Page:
Don't Be Daft Seal The Draft

window-units

Spring, summer, winter, and fall your window unit leaks through them all.  Steven Winter Associates conducted a study for Urban Green Council on the energy and emissions costs of window unit air conditioners.  There Are Holes In Our Walls examined real world installations in New York City and concludes that, on average, each unit is the equivalent of a six square inch hole (roughly 39 square centimeters).

In the summer the cold goes out, causing the air conditioning unit to work harder and use more energy.  In the winter the cold comes in, causing the heating system to work harder and use more energy.  Air conditioning units that are removed during cold seasons literally cut the problem in half.  Installing and uninstalling an air conditioner twice a year is a hassle if you are on the ground floor and down right daunting on the second floor and up.

Buildings may require professionals to be hired to do the work as the liability of raining air conditioners to the ground below can be considerable.  The extra expense is one more factor that makes most installations rather permanent.  The focus of the study is on heat loss during winter months.  Just in New York City the six square inch holes add up to an estimated 167,000 square feet or roughly the size of an average block in Manhattan.

The financial cost is approximated at $130 million to $180 million (USD) every winter.  The range is in part due to the energy source of the heating system, gas versus electric for example.  Even if you do not pay directly for the energy cost, we are all on the hook for the CO2 emissions which are estimated between 375,000 and 525,000 tons per winter just for NYC.  Extending these numbers around the globe is down right mind boggling.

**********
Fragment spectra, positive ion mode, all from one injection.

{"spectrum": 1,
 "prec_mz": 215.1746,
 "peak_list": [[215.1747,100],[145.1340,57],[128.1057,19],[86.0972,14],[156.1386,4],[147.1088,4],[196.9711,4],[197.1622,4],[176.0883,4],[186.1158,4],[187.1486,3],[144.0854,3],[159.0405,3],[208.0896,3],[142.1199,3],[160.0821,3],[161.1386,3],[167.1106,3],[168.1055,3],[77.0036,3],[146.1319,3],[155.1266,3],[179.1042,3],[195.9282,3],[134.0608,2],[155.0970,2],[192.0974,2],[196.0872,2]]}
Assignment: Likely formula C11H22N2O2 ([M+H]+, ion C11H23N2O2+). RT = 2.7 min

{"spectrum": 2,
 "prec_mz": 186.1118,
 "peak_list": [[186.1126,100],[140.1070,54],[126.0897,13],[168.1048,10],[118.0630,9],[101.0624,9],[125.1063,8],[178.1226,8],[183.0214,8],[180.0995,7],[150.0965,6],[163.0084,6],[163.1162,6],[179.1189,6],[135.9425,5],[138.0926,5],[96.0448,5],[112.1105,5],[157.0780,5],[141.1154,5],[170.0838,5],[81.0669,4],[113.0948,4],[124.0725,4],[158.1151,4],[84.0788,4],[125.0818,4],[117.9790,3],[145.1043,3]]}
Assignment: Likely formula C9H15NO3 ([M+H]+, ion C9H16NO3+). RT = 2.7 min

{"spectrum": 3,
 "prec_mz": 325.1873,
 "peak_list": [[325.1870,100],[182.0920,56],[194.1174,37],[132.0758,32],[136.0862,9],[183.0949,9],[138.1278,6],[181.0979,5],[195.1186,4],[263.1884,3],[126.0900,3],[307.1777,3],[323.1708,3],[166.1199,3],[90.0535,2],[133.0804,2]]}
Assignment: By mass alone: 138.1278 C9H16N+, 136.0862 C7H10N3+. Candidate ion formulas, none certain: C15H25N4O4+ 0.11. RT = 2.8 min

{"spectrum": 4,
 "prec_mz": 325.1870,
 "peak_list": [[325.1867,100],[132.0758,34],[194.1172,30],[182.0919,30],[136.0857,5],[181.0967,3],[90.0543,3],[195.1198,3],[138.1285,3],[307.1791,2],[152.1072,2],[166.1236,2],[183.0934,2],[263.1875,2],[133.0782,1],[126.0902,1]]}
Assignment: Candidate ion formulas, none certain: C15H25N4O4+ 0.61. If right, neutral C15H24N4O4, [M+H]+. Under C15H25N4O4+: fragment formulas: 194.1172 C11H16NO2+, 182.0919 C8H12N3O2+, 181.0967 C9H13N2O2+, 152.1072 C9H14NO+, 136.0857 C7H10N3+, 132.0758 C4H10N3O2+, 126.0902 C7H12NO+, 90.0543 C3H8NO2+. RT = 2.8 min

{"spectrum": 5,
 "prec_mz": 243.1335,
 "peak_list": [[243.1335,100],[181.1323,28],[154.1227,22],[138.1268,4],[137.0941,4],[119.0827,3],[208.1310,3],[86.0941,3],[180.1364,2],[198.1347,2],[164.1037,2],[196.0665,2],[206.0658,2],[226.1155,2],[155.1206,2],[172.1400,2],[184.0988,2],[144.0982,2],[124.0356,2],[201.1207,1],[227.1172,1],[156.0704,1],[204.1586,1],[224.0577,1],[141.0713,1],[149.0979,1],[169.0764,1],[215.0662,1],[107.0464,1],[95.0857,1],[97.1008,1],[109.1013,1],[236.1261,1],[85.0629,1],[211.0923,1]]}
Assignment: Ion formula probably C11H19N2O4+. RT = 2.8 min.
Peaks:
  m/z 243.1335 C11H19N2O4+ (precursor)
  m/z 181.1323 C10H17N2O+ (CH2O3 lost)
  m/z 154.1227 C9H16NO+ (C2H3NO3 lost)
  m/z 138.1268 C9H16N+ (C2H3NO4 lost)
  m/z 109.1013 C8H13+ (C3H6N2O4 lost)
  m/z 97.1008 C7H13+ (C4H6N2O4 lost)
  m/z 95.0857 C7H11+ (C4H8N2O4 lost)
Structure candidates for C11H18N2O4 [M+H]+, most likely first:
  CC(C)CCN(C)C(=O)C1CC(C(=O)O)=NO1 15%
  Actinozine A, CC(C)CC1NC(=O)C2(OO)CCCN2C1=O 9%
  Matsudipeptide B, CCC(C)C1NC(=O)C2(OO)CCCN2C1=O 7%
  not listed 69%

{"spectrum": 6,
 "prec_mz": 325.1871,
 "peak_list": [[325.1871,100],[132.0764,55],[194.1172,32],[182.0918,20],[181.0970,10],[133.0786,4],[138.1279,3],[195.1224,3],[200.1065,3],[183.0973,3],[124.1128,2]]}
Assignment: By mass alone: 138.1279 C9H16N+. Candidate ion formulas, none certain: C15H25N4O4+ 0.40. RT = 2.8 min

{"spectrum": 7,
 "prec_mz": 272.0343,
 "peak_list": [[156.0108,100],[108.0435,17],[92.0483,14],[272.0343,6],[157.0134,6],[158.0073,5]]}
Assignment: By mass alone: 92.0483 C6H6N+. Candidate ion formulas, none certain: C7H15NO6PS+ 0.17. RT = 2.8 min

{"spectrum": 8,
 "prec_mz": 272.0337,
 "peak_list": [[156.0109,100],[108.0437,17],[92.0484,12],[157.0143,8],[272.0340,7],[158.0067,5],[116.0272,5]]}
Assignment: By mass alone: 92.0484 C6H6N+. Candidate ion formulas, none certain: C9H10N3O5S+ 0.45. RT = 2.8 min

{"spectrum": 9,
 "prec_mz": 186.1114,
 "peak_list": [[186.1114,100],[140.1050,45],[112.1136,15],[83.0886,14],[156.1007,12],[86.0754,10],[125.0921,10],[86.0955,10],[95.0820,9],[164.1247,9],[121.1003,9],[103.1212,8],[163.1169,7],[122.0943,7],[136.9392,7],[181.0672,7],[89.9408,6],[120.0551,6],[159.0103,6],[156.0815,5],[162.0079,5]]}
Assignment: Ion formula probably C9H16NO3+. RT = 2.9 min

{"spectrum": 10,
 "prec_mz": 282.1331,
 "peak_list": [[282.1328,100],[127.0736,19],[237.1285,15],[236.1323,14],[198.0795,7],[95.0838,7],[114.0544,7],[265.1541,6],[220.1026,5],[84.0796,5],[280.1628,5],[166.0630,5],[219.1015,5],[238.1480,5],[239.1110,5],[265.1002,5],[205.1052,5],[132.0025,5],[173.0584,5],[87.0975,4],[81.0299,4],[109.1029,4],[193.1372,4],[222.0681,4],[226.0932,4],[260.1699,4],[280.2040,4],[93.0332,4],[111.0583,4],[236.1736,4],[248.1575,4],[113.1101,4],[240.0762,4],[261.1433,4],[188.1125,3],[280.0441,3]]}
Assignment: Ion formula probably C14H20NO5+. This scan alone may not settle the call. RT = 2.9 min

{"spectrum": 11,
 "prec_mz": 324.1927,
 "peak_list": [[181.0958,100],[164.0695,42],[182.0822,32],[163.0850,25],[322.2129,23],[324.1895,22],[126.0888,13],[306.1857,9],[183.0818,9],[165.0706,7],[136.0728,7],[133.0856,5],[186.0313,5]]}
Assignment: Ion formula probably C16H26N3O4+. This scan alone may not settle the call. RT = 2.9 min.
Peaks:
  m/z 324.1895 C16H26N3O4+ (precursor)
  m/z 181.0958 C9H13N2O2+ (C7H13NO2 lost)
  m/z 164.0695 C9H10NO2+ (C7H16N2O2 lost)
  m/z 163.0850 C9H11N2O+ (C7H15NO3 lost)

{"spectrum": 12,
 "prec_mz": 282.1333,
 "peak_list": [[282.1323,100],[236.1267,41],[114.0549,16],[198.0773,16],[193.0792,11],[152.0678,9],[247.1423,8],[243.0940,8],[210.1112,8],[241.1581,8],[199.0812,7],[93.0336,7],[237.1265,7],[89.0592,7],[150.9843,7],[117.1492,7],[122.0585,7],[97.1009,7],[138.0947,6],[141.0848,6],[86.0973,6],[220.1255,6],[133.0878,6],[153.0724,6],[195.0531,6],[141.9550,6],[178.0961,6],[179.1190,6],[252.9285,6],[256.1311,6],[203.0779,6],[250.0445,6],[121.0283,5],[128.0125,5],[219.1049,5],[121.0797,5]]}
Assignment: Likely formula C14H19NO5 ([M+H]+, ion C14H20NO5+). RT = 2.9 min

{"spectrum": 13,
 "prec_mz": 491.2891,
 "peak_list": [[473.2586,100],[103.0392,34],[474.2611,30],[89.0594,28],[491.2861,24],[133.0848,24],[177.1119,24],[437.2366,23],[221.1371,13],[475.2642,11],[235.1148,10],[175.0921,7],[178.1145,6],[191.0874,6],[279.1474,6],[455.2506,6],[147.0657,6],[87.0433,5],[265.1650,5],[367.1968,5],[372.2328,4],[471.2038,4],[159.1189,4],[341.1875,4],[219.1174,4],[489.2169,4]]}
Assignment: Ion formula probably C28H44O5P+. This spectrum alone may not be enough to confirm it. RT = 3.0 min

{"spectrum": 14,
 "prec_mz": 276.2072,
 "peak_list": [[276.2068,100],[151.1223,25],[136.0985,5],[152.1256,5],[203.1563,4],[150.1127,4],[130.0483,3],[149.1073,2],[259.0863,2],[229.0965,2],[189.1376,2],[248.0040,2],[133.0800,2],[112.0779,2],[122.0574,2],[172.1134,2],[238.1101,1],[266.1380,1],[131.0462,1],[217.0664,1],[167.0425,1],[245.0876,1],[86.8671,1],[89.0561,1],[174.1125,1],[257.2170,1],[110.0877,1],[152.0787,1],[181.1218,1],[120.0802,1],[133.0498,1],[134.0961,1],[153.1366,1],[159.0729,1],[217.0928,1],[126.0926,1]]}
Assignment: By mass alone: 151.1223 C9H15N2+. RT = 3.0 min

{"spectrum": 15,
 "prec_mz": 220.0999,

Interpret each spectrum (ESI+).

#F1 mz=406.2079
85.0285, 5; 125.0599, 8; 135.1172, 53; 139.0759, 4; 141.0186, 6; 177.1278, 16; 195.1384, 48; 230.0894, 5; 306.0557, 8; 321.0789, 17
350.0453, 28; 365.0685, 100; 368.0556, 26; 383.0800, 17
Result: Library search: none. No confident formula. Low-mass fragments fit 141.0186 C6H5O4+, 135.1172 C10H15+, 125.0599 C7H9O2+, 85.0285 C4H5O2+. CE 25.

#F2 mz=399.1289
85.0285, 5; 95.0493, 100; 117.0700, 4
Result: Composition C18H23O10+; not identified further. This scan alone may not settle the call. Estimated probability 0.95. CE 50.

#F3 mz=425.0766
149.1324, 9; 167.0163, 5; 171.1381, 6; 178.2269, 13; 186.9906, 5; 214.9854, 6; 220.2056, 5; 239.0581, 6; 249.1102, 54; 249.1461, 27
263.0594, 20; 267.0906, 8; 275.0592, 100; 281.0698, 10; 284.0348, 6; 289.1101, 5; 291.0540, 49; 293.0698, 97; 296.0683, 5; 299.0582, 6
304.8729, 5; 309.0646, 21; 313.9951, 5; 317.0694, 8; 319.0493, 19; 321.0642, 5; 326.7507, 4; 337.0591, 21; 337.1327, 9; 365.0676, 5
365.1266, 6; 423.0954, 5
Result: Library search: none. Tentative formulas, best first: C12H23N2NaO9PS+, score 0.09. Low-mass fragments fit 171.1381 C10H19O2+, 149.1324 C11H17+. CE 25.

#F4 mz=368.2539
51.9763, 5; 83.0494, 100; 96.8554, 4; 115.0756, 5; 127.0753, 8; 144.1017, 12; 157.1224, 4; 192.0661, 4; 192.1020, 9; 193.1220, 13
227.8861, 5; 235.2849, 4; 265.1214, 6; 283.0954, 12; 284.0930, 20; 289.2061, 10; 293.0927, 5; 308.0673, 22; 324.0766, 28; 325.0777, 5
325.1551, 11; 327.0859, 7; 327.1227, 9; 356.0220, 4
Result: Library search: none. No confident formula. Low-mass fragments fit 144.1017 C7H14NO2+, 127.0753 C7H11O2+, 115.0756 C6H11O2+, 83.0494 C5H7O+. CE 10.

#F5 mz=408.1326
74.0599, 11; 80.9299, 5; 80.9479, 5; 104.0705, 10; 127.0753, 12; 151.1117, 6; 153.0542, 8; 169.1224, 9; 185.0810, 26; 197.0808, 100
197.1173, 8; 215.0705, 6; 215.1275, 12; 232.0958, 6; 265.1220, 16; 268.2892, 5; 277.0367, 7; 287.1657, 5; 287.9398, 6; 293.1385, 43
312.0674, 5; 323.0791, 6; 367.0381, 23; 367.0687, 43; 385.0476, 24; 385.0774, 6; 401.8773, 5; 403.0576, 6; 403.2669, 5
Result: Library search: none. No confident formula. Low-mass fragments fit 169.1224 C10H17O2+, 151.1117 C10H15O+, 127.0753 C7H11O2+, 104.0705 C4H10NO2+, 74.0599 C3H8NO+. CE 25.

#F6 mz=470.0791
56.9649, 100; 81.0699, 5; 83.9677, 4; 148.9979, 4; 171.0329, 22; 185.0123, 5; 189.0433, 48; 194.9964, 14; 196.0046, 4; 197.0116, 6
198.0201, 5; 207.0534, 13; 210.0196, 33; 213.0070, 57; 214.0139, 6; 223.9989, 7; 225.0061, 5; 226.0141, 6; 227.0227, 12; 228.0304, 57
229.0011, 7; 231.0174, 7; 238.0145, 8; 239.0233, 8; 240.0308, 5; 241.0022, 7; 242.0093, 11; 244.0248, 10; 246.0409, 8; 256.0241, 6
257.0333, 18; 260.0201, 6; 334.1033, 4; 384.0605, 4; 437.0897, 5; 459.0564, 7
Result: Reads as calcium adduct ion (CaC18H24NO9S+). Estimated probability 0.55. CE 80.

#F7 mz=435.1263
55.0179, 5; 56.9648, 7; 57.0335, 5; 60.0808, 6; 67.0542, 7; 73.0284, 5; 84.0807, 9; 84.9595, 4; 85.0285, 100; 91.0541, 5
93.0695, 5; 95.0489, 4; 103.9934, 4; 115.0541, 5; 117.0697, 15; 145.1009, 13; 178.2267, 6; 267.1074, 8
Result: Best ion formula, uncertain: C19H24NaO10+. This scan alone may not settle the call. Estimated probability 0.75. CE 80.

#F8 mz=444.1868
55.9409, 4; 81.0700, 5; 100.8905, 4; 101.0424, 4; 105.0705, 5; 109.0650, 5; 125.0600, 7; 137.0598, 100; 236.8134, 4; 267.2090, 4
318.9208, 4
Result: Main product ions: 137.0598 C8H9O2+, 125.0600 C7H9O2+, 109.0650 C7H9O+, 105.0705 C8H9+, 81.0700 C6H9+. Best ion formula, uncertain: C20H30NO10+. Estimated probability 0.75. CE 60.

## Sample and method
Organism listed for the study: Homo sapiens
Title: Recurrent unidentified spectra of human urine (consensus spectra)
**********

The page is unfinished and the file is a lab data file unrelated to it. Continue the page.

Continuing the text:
The potential financial savings alone should make it easy to eliminate these emissions from the atmosphere.  Even with improved building codes, the installation of a window unit air conditioner counteracts the benefits of double-pane windows and well insulated exterior walls.  The report includes air conditioners installed in exterior walls including non-window units such as sleeve units.

Beyond stating the cost of the situation today, the report goes on to make recommendations.  The recommendations are broken into categories.  The categories include equipment manufacturers, building owners, city councils, and energy efficiency program developers.  Some of the recommendations can be implemented today and some are concepts that can be developed for tomorrow.

Photo Credit: Geoff Parsons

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